Elaine Pagels explores the surprising history of the most controversial book of the Bible.
In the waning days of the Roman Empire, militant Jews in Jerusalem had waged an
all-out war against Rome’s occupation of Judea, and their defeat resulted in the desecration
of the Great Temple in Jerusalem. In the aftermath of that war, John of Patmos, a Jewish
prophet and follower of Jesus, wrote the Book of Revelation, prophesying God’s judgment
on the pagan empire that devastated and dominated his people. Soon after, Christians fearing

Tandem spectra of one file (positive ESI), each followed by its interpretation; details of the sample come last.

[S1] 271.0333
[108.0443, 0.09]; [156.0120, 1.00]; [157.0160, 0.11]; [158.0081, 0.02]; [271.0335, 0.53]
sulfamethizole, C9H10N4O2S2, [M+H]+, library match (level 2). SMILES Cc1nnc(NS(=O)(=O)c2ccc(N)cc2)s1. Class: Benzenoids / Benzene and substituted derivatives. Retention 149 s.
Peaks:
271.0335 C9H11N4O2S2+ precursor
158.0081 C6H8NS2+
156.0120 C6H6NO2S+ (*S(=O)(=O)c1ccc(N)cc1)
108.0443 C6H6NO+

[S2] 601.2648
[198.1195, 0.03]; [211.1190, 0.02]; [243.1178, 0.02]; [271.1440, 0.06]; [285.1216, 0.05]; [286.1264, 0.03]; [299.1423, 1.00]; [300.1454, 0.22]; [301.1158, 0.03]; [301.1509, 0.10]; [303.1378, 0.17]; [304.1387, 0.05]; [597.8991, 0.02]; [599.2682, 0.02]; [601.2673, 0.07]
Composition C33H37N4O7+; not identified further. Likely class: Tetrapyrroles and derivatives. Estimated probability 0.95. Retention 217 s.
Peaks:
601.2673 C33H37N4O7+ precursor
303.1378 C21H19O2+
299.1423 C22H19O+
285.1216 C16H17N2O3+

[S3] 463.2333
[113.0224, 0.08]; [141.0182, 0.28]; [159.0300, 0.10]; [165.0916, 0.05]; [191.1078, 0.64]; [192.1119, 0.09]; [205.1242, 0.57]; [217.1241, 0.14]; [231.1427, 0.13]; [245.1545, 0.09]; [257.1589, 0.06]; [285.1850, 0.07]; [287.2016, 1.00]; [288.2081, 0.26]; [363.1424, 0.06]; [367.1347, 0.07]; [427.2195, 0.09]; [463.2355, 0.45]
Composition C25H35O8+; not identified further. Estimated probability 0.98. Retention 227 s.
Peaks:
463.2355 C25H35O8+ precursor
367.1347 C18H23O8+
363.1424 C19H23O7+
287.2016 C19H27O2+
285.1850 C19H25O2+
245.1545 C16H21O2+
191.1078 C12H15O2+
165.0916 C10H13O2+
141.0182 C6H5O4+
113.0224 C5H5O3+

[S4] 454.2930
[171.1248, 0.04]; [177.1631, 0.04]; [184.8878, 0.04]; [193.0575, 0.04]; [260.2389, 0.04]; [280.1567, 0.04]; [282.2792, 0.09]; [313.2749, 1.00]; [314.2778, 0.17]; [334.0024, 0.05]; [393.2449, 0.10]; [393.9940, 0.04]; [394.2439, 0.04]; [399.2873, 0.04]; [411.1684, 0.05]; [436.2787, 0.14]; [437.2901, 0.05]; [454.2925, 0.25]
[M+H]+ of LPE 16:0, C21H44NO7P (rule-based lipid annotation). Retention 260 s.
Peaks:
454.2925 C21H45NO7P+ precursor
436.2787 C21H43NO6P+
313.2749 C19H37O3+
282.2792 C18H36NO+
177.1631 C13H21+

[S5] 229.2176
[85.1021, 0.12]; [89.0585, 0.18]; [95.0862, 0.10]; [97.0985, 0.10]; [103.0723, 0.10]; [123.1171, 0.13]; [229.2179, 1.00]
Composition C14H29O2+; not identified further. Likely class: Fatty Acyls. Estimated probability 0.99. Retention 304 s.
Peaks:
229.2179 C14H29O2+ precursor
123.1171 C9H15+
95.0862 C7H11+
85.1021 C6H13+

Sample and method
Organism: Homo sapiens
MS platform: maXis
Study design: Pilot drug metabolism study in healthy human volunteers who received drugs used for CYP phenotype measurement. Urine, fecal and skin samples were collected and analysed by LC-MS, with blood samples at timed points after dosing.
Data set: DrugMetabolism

arrest and execution championed John’s prophecies as offering hope for deliverance from
evil. Others seized on the Book of Revelation as a weapon against heretics and infidels
of all kinds.
Even after John’s prophecies seemed disproven—instead of being destroyed, Rome
became a Christian empire—those who loved John’s visions refused to discard them and
instead reinterpreted them—as Christians have done for two thousand years. Brilliantly
weaving scholarship with a deep understanding of the human needs to which religion speaks,
Pagels has written what may be the masterwork in her unique career.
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